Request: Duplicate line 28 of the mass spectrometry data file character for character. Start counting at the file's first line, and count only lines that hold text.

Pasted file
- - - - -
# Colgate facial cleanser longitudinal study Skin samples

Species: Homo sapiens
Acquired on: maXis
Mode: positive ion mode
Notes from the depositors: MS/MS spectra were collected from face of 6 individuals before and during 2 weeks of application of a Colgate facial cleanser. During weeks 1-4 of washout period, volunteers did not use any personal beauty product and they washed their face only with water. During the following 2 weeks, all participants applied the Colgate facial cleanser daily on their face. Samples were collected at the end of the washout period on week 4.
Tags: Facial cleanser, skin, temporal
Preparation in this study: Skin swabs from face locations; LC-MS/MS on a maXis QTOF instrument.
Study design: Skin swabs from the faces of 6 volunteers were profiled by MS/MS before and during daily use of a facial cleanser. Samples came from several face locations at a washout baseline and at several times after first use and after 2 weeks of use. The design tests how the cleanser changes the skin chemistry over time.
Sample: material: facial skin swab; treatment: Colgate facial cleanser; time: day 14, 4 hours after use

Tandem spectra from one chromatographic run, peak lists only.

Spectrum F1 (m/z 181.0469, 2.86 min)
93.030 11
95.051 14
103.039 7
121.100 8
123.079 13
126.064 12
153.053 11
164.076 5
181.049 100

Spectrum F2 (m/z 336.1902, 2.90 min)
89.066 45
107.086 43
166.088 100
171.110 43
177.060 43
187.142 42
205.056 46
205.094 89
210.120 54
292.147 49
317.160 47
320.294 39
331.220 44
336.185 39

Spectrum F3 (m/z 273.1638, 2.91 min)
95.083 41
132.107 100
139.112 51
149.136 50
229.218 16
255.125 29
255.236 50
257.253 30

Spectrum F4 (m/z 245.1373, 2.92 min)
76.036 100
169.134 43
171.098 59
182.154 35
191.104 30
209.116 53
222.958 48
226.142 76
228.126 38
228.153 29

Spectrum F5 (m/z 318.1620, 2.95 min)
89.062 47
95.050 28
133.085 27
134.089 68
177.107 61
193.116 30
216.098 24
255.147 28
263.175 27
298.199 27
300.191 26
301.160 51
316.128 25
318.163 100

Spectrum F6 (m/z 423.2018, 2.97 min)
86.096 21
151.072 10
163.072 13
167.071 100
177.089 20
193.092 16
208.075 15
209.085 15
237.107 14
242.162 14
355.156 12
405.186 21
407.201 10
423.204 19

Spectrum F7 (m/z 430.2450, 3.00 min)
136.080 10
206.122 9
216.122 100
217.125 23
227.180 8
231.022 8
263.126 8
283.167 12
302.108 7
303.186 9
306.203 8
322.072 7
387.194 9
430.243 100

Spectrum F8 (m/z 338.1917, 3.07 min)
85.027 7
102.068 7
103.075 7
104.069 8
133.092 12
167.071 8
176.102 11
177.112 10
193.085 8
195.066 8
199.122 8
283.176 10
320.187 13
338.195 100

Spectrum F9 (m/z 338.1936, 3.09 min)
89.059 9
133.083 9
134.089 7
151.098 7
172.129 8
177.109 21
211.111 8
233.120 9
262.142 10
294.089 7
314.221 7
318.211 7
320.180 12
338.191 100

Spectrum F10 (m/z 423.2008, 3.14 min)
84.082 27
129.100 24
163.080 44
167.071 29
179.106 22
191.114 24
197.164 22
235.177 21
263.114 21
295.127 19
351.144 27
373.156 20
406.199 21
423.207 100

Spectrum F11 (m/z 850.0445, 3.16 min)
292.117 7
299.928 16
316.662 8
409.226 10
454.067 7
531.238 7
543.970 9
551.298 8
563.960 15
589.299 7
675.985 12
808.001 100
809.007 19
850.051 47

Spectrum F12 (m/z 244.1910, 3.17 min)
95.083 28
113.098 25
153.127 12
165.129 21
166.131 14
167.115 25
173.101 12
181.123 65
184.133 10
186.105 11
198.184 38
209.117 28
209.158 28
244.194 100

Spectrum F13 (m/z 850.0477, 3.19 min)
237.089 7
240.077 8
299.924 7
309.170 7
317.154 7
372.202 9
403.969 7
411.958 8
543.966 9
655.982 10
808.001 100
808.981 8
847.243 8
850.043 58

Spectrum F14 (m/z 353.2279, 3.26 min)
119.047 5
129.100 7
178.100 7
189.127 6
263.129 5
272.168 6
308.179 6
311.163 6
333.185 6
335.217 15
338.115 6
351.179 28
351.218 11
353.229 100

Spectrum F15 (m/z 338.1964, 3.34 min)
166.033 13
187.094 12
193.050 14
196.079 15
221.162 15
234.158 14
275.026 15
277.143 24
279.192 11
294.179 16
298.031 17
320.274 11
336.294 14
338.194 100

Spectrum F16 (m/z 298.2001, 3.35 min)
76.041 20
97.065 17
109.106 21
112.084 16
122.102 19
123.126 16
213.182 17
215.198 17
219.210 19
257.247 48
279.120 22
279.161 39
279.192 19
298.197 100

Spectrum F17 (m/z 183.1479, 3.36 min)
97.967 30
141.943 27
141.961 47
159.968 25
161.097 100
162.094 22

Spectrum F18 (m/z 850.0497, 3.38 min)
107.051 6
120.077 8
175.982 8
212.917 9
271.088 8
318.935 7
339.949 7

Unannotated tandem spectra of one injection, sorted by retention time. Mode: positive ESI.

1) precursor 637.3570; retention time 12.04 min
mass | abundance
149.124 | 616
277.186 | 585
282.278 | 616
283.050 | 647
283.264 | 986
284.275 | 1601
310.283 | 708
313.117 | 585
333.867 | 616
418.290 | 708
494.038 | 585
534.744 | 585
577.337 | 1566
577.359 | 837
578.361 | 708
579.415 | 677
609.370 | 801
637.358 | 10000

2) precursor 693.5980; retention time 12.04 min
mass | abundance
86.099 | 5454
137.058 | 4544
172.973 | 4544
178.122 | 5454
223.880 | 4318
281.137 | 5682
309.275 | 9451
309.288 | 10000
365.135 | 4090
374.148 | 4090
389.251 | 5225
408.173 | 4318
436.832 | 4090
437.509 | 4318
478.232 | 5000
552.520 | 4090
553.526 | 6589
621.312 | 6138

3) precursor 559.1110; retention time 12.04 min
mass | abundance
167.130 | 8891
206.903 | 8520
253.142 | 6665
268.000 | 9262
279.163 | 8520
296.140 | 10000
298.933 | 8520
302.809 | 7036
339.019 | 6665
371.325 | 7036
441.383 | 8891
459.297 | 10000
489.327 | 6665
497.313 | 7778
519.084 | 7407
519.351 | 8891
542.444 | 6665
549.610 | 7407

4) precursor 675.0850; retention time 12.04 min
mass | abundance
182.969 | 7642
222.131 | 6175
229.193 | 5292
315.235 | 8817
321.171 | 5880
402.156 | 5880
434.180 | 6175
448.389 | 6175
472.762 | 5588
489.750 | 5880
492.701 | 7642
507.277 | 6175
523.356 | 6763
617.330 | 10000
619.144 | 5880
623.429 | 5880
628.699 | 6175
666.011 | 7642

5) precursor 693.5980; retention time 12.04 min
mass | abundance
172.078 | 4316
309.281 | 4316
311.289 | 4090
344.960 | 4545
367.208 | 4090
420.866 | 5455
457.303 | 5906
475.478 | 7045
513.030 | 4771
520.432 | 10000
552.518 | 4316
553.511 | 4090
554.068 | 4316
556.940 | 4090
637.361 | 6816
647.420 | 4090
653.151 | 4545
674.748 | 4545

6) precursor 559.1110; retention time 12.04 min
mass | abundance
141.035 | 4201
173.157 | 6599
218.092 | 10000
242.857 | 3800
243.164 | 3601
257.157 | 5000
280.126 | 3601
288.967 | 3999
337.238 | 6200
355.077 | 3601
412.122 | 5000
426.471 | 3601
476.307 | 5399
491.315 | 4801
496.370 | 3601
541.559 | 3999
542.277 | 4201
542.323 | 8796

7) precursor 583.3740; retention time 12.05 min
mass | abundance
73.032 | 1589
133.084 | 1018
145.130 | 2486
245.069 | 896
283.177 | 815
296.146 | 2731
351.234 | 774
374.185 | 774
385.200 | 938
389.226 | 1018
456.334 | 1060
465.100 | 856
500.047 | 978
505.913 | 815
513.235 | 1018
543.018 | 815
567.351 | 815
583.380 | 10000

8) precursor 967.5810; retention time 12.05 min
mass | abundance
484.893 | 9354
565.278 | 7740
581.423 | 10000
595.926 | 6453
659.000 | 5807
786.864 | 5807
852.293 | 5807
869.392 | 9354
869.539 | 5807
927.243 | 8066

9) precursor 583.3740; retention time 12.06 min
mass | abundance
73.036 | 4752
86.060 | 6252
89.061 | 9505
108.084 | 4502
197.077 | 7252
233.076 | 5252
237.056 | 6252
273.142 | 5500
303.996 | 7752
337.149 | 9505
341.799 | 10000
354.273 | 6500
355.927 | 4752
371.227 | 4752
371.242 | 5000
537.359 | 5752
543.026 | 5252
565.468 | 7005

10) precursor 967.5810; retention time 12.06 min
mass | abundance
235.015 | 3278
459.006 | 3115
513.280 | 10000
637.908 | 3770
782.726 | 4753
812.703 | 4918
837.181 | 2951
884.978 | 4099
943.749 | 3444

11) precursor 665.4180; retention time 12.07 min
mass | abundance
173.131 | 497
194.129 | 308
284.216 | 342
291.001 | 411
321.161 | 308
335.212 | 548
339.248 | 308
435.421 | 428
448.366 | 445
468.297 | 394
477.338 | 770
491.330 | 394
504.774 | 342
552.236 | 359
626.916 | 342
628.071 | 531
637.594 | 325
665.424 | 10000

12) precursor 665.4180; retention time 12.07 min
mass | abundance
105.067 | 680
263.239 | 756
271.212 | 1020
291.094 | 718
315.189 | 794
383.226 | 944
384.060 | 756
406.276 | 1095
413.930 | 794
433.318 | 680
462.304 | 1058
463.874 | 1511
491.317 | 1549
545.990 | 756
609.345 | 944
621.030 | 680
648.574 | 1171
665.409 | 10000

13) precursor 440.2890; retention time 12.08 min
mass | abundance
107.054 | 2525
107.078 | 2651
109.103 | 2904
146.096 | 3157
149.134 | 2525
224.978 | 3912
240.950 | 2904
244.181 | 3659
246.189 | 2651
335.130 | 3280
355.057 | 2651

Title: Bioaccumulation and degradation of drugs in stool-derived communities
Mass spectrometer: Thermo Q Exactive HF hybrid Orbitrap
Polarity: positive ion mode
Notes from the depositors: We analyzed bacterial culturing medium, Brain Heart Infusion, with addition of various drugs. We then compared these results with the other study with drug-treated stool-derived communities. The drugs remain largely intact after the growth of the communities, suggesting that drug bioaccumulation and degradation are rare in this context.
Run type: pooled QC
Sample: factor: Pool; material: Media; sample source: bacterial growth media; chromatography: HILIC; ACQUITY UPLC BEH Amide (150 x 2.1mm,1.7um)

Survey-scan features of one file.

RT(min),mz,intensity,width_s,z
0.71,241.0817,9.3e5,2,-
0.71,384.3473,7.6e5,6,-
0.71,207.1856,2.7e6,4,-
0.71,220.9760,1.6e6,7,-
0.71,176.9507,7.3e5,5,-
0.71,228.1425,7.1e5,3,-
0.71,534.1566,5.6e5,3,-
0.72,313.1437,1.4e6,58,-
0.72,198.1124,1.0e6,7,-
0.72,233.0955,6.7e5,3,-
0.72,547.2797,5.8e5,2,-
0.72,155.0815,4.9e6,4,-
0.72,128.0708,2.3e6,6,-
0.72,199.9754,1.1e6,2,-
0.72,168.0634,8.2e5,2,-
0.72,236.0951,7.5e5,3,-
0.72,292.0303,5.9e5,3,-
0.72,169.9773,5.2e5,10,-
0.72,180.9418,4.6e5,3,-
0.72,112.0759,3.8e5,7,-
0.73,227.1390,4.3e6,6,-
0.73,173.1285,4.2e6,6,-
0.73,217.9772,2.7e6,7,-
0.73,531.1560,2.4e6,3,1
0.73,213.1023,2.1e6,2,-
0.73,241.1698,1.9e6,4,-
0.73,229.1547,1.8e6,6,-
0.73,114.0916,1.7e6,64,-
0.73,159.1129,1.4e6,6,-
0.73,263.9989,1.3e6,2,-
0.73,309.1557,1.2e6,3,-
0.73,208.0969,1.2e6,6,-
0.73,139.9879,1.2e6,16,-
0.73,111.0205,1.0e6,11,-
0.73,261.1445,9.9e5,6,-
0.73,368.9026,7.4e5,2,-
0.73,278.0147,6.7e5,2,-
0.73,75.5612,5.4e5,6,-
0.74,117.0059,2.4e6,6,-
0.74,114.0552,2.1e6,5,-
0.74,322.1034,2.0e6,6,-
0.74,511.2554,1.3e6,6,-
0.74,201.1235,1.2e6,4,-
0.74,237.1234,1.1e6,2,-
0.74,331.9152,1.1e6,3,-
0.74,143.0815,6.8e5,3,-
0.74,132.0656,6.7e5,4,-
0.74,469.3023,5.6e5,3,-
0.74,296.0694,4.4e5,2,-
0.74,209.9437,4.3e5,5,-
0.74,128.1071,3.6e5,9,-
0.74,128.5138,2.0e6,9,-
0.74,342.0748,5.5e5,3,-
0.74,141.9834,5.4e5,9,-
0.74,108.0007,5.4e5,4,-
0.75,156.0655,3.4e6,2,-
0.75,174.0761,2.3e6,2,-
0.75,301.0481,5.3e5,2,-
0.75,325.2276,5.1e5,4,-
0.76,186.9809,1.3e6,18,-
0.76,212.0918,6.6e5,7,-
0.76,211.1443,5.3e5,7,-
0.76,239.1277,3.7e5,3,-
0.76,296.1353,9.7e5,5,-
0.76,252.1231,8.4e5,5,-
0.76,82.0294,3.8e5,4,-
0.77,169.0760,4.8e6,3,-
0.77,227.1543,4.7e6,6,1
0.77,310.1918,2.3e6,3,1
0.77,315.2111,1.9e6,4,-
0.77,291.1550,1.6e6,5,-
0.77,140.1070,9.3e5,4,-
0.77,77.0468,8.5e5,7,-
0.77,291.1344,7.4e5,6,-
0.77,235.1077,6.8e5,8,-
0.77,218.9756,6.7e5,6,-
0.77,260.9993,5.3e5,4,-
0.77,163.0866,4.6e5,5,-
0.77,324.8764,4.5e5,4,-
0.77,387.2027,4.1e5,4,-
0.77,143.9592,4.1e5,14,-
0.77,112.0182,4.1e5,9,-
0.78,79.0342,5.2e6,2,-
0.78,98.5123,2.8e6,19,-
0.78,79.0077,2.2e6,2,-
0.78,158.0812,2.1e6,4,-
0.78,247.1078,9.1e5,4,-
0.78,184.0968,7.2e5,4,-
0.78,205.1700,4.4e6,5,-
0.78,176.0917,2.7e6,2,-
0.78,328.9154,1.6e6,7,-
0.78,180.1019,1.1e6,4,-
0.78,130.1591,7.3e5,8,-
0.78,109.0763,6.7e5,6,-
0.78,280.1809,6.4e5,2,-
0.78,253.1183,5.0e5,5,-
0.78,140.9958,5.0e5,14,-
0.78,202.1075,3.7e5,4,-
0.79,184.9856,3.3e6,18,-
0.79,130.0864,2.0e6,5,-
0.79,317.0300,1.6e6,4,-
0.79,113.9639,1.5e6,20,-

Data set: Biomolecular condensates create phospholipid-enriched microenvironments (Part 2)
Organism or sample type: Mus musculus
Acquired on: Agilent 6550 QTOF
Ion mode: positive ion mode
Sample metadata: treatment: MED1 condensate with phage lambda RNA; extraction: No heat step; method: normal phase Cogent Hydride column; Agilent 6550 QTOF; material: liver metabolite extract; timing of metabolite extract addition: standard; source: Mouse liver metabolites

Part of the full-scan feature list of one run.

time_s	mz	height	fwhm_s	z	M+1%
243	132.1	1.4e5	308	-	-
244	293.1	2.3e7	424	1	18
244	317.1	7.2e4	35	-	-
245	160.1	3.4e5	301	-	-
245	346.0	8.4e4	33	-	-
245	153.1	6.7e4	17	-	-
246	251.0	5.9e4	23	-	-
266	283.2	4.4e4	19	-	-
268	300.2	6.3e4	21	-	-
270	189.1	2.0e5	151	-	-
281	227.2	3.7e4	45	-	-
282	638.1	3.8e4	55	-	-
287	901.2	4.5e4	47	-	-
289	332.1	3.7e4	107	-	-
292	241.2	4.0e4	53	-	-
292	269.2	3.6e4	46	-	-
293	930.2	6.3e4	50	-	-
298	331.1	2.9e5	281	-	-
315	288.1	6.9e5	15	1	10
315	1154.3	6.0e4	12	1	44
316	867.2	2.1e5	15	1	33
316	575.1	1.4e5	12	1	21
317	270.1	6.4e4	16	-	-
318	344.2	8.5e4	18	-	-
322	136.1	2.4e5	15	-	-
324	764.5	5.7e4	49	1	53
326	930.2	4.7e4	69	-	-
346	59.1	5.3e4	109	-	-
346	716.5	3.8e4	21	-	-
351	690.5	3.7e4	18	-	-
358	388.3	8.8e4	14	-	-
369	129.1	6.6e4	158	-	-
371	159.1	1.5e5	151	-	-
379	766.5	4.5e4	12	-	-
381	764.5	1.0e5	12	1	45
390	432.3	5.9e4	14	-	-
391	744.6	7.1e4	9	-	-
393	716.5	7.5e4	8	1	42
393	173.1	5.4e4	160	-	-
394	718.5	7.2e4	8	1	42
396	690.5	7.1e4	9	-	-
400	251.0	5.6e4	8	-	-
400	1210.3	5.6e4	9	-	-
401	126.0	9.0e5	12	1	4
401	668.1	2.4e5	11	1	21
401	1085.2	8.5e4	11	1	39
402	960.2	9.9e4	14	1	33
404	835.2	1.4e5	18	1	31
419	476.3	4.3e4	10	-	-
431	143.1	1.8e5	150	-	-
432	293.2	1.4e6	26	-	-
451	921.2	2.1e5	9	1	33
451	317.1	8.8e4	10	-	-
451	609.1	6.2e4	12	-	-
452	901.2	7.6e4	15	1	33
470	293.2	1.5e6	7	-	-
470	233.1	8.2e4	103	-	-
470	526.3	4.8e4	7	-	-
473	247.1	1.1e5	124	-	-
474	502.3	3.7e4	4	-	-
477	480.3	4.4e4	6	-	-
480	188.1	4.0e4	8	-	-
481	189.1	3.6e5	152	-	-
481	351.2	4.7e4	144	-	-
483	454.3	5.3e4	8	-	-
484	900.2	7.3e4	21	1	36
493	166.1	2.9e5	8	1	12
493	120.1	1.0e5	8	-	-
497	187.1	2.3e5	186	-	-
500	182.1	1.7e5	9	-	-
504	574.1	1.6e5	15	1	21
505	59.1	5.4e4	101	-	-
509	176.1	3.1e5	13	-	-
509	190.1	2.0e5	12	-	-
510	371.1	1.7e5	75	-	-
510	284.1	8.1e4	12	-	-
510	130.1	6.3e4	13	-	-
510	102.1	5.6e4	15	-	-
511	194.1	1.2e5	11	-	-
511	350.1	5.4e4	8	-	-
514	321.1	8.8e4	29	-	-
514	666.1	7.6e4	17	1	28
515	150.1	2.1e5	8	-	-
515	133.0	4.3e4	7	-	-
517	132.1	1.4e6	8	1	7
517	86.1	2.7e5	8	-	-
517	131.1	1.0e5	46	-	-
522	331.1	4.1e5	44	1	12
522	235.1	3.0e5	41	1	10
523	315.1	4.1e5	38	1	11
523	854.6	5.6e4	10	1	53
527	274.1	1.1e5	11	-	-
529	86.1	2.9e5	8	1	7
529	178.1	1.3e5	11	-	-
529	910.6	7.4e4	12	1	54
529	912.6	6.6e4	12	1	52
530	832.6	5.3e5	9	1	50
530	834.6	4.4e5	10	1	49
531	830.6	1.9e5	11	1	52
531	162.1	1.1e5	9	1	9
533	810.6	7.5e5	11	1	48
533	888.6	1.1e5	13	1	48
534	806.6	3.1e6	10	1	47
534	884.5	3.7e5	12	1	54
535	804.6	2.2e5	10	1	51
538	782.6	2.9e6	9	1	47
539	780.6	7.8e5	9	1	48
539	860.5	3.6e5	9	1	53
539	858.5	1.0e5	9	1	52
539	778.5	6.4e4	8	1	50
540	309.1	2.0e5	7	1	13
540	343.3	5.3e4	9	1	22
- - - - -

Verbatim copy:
205.056 46